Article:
Sat, Jan 07, 2017 - Page 8 News List

Ominous signs ahead of Tsai’s trip

By James Baron

If Chen’s obsequiousness was unedifying, the treatment of his successor, Ma Ying-jeou (馬英九), was downright disrespectful. In June 2009, Ortega twice postponed a meeting with Ma in San Salvador, causing the latter to scrap it altogether.

The following month in Managua, Ortega skipped a banquet at which he was supposed to host his Taiwanese counterpart. When he deigned to see Ma, Ortega announced that the talks would be broadcast live on state television. The 80-minute discussion included requests for assistance with irrigation and construction projects. In an uncharacteristic understatement, Taiwanese media reported Ma’s “surprise” at the format.

There is also the murky issue of the Nicaragua Canal, a project that has become a lumbering white elephant. Although there is no official Chinese involvement, the scheme was borne of a visit to Beijing by Ortega’s son, Laureano, who was said to have met top Chinese Communist Party officials.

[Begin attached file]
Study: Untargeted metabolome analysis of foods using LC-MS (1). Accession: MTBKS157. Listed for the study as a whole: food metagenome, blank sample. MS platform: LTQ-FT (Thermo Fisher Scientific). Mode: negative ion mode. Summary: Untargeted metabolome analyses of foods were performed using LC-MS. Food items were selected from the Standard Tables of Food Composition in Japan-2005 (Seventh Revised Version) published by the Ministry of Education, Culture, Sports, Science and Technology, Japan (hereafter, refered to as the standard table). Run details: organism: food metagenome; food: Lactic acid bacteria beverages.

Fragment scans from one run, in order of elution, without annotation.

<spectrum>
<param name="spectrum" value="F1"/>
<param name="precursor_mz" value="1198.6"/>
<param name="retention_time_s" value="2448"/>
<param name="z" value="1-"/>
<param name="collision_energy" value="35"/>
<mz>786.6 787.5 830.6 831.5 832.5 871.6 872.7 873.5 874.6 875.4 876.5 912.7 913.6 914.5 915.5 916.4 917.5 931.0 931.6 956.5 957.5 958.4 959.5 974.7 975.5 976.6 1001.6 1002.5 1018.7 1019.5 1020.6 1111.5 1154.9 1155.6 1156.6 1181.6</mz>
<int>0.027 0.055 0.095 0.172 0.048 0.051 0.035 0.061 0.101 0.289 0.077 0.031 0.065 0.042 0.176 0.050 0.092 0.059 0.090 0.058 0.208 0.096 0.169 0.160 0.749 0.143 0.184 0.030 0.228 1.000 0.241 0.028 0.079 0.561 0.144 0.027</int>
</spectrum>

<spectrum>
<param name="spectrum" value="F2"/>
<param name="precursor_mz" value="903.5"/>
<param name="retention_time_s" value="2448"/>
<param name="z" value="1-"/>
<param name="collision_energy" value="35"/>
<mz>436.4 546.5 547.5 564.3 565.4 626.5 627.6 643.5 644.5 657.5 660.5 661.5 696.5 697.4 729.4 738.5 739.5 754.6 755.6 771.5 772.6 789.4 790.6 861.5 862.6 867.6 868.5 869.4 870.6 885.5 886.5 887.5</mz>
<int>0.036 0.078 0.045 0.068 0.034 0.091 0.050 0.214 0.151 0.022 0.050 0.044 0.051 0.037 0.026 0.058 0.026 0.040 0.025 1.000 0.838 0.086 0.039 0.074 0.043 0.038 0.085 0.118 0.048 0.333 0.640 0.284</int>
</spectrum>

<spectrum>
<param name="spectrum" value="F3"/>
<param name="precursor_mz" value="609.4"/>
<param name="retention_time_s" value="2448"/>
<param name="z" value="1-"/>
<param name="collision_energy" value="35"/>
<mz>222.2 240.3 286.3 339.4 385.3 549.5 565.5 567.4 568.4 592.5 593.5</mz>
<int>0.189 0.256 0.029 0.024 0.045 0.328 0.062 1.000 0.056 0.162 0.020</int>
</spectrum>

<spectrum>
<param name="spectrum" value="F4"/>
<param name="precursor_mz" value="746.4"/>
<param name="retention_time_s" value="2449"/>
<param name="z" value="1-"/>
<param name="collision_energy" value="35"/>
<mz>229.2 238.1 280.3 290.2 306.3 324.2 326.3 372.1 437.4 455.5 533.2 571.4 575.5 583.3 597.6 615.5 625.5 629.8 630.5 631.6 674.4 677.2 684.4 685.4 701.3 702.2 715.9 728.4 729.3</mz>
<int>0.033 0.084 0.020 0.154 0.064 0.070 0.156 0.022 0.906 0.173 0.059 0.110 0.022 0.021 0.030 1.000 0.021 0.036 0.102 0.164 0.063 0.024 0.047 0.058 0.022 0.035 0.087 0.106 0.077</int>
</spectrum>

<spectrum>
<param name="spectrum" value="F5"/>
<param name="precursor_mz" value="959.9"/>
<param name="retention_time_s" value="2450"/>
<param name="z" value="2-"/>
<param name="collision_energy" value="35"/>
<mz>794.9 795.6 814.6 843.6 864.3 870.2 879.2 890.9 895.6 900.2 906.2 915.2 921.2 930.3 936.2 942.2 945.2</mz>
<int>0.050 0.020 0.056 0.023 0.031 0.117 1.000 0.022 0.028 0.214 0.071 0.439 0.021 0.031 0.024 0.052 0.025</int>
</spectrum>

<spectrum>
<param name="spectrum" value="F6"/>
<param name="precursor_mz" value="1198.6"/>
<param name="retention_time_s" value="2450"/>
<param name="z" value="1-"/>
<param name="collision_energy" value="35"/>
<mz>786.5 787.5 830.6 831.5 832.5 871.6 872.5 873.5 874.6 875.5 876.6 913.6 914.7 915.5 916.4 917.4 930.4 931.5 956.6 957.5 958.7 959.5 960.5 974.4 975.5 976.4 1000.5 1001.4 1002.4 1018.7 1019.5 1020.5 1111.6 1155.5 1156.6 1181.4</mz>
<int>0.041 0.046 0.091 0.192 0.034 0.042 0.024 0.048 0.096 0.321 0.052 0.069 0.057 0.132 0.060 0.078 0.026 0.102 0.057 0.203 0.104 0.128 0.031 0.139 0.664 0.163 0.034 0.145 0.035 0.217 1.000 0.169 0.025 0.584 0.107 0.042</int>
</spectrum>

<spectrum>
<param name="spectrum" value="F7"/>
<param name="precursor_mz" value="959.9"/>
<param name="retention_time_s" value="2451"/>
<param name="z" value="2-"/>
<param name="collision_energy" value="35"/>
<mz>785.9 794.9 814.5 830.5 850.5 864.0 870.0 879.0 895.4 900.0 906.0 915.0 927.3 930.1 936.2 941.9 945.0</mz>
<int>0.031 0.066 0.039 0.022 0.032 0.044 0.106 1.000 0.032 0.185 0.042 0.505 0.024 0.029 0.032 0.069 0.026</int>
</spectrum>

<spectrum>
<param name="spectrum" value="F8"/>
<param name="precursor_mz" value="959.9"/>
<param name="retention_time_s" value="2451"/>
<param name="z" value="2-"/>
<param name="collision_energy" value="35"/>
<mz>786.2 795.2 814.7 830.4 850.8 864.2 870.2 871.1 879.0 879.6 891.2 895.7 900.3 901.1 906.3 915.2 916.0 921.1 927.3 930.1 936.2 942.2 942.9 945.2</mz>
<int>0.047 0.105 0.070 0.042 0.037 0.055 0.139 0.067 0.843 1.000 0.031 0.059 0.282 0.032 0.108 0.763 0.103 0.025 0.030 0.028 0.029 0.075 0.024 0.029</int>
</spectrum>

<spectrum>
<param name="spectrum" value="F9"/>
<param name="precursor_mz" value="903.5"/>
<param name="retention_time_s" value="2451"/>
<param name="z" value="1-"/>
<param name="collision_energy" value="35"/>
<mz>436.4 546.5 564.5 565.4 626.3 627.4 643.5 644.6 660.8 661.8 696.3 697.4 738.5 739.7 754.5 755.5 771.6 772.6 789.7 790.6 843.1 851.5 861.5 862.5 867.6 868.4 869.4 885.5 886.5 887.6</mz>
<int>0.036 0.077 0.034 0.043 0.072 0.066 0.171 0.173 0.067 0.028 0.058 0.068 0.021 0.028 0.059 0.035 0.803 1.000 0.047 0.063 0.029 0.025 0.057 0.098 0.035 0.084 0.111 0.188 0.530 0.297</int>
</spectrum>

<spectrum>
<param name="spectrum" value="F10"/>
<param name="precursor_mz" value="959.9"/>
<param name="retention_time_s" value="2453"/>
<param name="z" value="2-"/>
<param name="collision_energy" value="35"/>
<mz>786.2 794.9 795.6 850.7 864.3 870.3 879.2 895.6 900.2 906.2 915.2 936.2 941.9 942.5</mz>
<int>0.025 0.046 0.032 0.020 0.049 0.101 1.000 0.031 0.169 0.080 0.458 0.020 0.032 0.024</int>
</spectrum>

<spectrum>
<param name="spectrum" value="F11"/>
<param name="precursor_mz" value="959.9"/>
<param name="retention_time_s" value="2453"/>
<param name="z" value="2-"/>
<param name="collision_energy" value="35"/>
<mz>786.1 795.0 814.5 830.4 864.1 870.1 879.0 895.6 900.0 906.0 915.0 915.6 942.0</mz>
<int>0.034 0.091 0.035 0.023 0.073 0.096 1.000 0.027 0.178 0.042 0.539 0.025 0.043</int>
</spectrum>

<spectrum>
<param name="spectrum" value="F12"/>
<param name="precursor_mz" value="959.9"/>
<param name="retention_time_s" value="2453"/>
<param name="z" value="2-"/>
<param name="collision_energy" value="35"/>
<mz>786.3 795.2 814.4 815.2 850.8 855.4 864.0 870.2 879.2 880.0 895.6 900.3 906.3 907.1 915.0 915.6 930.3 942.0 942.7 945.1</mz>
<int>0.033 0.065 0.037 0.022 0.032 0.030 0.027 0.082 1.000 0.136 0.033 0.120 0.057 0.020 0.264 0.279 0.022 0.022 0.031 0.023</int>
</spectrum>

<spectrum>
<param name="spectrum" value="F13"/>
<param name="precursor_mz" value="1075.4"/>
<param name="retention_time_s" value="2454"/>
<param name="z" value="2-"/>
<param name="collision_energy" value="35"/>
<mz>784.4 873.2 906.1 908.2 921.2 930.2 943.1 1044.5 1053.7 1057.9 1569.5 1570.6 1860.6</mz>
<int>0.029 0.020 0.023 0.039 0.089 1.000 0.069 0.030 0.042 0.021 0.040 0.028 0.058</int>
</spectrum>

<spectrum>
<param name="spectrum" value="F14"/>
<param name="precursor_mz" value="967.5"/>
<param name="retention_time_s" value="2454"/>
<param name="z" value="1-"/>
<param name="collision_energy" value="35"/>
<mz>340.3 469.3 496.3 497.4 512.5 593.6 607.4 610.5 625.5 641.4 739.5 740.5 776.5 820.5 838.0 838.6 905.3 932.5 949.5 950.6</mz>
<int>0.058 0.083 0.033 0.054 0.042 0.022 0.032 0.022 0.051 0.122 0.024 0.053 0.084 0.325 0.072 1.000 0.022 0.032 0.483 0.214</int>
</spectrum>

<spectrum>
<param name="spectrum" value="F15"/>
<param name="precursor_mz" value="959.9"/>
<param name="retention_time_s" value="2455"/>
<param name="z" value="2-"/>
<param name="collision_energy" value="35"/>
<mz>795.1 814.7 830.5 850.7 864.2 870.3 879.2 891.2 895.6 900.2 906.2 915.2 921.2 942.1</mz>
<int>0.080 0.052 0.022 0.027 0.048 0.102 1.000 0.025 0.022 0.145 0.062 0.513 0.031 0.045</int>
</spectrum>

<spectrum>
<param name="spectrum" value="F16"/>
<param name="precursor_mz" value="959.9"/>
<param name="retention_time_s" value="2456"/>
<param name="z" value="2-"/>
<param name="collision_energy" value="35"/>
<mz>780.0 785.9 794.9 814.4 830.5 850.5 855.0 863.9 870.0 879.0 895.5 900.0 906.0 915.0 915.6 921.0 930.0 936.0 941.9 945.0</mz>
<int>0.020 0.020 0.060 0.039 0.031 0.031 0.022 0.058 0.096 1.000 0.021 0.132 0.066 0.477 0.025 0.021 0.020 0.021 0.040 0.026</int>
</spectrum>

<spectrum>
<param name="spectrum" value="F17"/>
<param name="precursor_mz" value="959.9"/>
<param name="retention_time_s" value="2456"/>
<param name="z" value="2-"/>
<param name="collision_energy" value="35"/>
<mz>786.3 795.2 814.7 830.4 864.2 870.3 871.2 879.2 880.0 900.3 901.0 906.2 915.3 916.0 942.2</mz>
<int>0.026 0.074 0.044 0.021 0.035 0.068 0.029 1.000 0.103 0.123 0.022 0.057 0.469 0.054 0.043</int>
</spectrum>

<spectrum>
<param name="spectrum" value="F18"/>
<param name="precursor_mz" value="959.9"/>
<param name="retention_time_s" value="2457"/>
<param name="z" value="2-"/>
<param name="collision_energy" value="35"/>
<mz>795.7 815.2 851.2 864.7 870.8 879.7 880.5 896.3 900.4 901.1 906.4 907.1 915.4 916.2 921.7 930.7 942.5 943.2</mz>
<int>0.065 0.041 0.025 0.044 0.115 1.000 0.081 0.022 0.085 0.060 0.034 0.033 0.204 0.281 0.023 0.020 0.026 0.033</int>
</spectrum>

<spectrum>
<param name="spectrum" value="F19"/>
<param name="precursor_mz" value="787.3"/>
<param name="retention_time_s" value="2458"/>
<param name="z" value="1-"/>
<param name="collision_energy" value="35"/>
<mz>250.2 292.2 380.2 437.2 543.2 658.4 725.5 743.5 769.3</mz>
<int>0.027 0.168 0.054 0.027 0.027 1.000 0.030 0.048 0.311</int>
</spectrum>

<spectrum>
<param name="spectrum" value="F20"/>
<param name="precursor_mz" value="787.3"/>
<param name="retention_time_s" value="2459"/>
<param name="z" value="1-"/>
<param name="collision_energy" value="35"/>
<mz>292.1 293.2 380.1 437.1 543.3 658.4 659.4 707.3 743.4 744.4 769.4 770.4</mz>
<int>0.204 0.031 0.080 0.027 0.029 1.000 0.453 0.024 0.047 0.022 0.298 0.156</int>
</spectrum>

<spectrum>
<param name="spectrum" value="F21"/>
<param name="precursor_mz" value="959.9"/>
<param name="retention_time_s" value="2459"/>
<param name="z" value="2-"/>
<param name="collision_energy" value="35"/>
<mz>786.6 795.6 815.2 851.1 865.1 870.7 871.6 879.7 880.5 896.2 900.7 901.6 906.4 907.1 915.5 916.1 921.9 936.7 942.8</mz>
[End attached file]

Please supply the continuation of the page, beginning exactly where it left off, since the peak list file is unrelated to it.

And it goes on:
Whatever Ortega’s feelings toward Taiwan, the stakes are higher this time. Should Managua split with Tsai, who is poised to attend the inauguration, it would be a stinging slap in the face. Even among the embarrassments of the Chen era, the only comparable incident was Costa Rica’s failure to vote in favor of Taiwan at the UN, days before breaking ties in 2007.

When Sao Tome and Principe ended relations with Taipei, many observers felt the move was timed to coincided with the Ministry of Foreign Affairs’ announcements about the tour. Tsai’s phone call with US president-elect Donald Trump and speculation over a possible rendezvous between the pair during her US stopover have enraged Beijing. What better retribution than to exact a humiliating, high-profile snatch-and-grab operation with Taiwan at its most vulnerable?

Romberg sees this as unlikely.

“I would be surprised if any of Taipei’s Latin American partners were to pull the plug while President Tsai is on her trip,” he said. “I suppose it is not impossible, but from that partner’s point of view, separation would likely be more costly than it counted on. The reputational costs would be high, making them appear to be ‘buyable’ if the price is right.”

This has not proved a barrier in the past. Even if Tsai comes through the trip unscathed, the fact that this scenario is imaginable demonstrates just how dicey Taiwan’s diplomacy has become.

James Baron is a Taipei-based freelance writer and journalist.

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